Starting a business in South Africa checklist

Starting a business in South Africa checklist

There’s a lot of things you might miss when starting a business, this is a checklist of everything you need when starting a business in South Africa.

1. Capital

The first thing you need is capital, capital is not only limited to money, it can include other resources like equipment and machinery. Businesses are different, some need hundreds of millions to start while others require only your skill and a tiny portion of capital.

However, starting a business with no capital at all is near impossible, everything you need to run your business is basically tied to capital. Make sure you have adequate capital before starting out.

2. Operating space

You need an operating space or premises, again; different businesses will need different types of premises. It doesn’t really matter if you run an online business, you still need a space whereby you will sit and do your work from your laptop/computer, be it your bedroom or an office.

Some businesses work on the client’s premises, like grass cutting services, this won’t require a lot of space from your side. Nevertheless, you still need space to store all your tools, a vehicle can also count as an operating space if most of your work is conducted from it.

For online businesses, you need both a physical and virtual space, to get virtual space you will have to pay for servers, hosting, cloud services or other subscription services that provide you with a virtual environment to run your business.

3. Labour

You need people who will actively work on running your business, be it you or employees. A business can’t function without labour, make sure that you calculate all your labour needs because this can easily be one of your biggest expenses.

How many people will be needed to run your business? Will it only be you or will you need a cashier, a security guard, an assistant, someone who will clean, an accountant, an IT person and so forth. You should also anticipate the amount of money you will spend in salaries.

4. Licenses and registrations

This is a bit of a grey area, not all businesses should be registered. These are typically small businesses that are headed by sole proprietors. South Africa has a very huge informal sector, with millions of unregistered businesses, there’s nothing wrong or illegal about this in most cases.

A person who is selling sweets or magwinya in an informal setting doesn’t have to register his/her business. However, if you want to set up a professional company then you should definitely register with the CIPC, the process usually takes 2 weeks and it’s something you can do by yourself without any assistance, it currently costs R125.

Some businesses; like restaurants and taverns need special licenses in order to operate, be it a food permit or liquor license. Please make sure that you have all the relevant licenses pertaining to your business.

Nice to haves

The above are the most important things on this checklist, the things listed below are nice to haves, things that are not that crucial.

5. Business bank account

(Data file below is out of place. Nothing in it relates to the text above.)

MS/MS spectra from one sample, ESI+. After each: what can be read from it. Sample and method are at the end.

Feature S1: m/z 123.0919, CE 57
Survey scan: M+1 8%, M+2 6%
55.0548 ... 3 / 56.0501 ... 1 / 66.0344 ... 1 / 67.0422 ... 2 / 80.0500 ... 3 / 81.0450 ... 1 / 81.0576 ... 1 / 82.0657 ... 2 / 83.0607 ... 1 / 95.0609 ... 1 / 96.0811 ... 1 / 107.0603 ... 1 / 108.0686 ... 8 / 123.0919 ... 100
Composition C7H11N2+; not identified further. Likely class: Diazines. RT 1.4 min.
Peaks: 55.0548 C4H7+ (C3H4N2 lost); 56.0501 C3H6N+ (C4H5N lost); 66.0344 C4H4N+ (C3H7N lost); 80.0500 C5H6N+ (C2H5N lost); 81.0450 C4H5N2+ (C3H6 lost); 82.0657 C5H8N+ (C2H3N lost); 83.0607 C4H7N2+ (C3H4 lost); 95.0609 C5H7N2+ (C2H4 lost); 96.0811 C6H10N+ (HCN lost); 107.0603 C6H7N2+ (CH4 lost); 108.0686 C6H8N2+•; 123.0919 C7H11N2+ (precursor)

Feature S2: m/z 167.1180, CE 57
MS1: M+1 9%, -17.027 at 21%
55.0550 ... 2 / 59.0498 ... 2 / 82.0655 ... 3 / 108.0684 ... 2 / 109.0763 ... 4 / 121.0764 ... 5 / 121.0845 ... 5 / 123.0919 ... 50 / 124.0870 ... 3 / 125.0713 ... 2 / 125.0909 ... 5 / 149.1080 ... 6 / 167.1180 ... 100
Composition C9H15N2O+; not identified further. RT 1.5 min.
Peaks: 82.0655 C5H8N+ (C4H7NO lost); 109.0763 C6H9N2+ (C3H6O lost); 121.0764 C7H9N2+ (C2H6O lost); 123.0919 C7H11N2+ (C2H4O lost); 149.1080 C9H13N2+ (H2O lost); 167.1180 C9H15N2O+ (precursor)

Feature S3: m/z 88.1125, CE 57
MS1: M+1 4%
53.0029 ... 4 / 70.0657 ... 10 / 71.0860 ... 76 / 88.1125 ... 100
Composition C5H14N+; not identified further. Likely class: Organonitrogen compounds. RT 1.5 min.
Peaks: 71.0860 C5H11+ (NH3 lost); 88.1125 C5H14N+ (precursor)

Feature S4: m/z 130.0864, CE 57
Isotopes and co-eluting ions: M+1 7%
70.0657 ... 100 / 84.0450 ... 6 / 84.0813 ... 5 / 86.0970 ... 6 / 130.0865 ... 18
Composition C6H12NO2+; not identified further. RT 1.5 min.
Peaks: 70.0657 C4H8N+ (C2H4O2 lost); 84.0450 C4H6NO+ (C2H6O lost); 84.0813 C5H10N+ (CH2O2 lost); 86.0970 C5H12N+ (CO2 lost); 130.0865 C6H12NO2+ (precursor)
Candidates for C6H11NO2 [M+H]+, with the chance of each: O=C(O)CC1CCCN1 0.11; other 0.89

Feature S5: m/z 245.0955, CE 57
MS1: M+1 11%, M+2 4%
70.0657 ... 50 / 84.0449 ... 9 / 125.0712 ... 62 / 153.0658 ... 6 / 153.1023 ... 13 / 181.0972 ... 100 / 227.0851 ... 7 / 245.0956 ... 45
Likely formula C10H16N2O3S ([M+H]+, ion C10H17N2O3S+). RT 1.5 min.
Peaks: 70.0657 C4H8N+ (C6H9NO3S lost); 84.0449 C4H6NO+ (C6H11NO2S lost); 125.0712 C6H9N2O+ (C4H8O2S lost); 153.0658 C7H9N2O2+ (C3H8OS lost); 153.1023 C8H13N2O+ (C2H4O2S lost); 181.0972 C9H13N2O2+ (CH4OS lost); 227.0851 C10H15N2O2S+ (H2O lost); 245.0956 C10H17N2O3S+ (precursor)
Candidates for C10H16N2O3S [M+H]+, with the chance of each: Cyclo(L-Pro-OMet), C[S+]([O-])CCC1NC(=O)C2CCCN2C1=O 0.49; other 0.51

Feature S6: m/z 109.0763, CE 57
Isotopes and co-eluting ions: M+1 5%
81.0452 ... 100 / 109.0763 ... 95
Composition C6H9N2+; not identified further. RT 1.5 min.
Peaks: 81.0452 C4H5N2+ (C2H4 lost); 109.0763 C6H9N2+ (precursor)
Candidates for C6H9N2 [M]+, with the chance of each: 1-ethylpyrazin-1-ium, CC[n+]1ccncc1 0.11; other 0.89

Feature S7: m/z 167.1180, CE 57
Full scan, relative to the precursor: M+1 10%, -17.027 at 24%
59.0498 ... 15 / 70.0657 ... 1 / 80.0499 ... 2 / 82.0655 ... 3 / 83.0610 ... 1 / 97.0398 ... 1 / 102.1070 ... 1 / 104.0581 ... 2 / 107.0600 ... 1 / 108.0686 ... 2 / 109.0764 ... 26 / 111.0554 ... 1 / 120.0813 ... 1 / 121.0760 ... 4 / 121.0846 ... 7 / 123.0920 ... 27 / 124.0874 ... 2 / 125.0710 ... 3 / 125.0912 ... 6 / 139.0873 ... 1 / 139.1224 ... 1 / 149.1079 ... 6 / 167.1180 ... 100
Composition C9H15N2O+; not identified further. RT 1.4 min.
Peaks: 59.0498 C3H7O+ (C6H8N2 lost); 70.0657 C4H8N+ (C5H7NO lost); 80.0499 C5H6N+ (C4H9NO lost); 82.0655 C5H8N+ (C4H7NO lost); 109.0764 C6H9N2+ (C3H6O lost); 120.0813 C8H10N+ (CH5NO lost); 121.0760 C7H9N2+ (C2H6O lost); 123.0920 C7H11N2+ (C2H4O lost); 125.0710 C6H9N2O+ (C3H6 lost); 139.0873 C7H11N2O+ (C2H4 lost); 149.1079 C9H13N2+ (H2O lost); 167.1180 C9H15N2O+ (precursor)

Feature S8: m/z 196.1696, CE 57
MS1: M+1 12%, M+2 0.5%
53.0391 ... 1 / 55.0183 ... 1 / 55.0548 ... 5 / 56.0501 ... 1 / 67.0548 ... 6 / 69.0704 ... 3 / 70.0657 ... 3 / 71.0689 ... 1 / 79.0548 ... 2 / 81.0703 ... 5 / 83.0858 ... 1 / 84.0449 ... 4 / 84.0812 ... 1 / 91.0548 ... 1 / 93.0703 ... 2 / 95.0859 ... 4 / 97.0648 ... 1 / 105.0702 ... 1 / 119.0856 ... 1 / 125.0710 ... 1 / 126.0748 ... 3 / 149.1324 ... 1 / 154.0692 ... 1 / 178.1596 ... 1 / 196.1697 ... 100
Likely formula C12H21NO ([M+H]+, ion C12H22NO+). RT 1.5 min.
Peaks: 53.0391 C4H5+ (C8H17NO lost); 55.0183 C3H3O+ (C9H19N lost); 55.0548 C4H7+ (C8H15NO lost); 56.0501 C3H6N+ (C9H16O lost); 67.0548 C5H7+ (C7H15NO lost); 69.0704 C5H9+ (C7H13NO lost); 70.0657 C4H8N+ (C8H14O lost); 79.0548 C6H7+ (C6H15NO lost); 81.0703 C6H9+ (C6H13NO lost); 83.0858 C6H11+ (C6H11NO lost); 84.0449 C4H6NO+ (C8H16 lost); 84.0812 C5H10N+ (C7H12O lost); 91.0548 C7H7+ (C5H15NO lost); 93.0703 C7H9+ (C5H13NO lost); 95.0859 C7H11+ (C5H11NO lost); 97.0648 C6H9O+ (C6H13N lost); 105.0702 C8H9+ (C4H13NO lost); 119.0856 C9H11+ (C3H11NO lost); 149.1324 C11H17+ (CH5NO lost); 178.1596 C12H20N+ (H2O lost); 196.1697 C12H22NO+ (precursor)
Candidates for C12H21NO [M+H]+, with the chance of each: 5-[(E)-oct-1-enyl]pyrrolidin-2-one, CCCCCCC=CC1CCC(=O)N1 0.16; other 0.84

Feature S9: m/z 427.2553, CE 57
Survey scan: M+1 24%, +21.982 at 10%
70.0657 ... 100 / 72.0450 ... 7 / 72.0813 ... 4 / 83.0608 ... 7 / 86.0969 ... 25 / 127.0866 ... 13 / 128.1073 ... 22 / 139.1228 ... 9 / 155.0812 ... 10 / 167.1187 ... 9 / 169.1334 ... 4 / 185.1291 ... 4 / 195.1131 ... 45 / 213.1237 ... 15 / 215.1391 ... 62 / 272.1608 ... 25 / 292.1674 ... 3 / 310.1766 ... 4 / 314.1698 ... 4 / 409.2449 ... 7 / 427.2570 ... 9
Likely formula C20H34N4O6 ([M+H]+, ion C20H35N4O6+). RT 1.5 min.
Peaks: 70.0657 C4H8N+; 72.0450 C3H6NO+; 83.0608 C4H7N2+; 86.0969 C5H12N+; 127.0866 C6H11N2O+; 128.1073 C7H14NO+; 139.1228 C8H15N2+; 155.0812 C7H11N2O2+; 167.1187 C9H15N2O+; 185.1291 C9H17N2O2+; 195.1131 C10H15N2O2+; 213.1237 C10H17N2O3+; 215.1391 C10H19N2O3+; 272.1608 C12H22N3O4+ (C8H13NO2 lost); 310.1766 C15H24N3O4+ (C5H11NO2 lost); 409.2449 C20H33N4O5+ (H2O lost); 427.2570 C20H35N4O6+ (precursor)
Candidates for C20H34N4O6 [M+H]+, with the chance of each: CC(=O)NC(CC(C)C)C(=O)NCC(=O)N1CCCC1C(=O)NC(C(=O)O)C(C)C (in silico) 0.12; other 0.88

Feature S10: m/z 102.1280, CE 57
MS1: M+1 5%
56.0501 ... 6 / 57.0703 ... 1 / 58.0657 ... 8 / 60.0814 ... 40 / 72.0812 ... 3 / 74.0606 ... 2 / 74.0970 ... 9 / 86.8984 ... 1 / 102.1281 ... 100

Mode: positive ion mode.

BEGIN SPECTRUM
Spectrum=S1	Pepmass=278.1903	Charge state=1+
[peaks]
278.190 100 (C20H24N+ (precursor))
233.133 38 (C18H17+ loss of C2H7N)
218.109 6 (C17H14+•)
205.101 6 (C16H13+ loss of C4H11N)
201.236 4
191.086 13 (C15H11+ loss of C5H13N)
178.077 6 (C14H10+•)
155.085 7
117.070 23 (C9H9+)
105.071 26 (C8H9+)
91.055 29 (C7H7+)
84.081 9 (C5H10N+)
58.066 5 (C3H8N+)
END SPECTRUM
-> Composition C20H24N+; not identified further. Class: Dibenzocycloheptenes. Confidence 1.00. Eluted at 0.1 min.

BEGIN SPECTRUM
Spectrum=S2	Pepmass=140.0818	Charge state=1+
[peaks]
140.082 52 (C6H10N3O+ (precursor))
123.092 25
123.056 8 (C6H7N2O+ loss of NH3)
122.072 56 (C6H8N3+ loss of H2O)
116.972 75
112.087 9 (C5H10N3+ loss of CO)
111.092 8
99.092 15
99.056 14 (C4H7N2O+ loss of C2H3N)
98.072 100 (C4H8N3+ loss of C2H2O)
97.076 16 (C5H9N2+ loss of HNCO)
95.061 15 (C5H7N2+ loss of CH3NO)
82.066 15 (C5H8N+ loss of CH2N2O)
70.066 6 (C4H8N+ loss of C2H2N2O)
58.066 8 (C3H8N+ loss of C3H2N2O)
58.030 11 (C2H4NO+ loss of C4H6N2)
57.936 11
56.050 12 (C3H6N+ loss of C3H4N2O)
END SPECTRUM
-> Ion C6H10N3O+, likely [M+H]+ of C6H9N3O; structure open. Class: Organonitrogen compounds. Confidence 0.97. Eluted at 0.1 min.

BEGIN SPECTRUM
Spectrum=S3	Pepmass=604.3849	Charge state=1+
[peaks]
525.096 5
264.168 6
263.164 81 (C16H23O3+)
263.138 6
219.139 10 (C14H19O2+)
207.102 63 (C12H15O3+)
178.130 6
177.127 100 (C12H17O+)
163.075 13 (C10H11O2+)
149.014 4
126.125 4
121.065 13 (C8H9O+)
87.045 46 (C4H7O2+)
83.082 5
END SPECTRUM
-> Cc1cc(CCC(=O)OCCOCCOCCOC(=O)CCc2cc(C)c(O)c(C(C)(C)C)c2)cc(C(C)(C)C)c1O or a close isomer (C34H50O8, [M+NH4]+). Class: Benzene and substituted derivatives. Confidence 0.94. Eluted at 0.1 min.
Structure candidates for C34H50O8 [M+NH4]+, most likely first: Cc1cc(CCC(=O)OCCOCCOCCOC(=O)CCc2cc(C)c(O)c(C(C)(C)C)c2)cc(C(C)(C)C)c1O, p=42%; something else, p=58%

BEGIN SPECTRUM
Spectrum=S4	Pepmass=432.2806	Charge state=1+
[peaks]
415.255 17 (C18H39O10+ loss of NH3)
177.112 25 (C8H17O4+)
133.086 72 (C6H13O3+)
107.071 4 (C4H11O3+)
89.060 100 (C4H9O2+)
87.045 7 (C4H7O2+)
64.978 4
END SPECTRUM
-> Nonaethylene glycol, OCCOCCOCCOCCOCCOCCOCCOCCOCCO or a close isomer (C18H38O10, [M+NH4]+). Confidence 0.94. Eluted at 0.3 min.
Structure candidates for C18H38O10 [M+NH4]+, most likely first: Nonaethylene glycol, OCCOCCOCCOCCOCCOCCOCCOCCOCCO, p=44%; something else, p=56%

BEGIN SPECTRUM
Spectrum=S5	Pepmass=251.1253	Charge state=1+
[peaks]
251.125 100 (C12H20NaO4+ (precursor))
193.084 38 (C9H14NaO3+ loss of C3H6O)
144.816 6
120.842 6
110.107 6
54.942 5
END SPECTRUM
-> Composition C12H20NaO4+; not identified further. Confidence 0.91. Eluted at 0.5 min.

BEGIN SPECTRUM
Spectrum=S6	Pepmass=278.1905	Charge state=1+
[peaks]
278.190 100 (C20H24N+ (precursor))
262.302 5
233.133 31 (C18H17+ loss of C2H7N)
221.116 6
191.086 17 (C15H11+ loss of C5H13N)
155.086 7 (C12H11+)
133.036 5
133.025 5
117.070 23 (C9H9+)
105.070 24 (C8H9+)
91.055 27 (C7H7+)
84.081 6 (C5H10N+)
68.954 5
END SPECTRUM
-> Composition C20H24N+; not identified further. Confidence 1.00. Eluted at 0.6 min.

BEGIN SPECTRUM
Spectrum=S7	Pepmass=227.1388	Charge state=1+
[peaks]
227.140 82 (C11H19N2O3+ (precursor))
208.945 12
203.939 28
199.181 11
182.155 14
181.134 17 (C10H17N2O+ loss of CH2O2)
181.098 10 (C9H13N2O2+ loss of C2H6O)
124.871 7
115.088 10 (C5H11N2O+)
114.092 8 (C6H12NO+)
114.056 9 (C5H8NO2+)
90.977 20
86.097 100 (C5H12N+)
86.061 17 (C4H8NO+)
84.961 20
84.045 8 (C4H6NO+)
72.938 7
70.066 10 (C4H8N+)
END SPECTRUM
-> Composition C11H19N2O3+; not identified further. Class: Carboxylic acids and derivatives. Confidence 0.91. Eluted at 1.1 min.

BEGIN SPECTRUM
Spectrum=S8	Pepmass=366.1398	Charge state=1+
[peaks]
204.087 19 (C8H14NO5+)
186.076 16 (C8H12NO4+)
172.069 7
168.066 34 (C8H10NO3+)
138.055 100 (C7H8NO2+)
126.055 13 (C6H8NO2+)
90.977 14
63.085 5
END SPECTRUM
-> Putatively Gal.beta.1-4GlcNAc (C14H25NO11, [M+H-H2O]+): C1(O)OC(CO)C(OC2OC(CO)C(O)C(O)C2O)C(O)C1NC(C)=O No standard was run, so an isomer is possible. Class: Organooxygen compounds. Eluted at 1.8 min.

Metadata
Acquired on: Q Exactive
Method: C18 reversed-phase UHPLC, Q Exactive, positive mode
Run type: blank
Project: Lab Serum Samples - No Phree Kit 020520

A business bank account will make your business to appear that much more professional and trustworthy. However, this is a privilege that you have to pay for every month, which can easily add up to your expenses.

I don’t recommend opening a business bank account unless you really need to, especially when you are the only one running your business. I am not going to say that not opening a business account early on can save you an unnecessary tax burden, I am not going to say it. Rather speak to a tax account about that.

Also, TymeBank offers business banking accounts with no monthly fees, but these are only for sole proprietors. You can open the account directly from the TymeBank app.

6. A website

Businesses usually open websites so that they can appear on Google and get some credibility. A website is not really crucial to the success of your business unless you are using it as a lead conversion tool or using it to market your business in general, which is what you should probably be doing.

If you are running an online business then a website is not a nice to have, it falls somewhere between capital and operating space. A website will also give you a nice, professional email address, to avoid using Gmail.

7. Social media presence

All these nice to haves are basically to make you appear more professional, you should probably open some social media accounts. However, don’t expect to make any sales from social media, rather open the accounts as a way to easily interact with customers.

One of the best social media accounts to open is Pinterest, for businesses selling physically goods like clothes, furniture and antiques. Pinterest is one social platform that can actually bring you customers that rival any paid marketing platform.

8. Business plans

Unless you are going to use the business plan to pitch your idea to some government officials who demand it then I highly don’t recommend it. The business landscape is very unpredictable and there’s no telling what will happen even 6 months from now.

The last thing you want is an expensive piece of paper that proclaims to know where your business will be in five years. I don’t think there is any business plan that could have predicted the events of 2020 and mid 2021 in South Africa.

However, there are some people who need to feel secure and a business plan gives them just that. If you are one of those people then you should probably get one, or just draft it yourself.

Conclusion

This was a checklist of everything you need to start your business in South Africa. Most of the things that are not mentioned here probably fall under capital or only belong to specific businesses. Do you have any thoughts or questions? Comment below.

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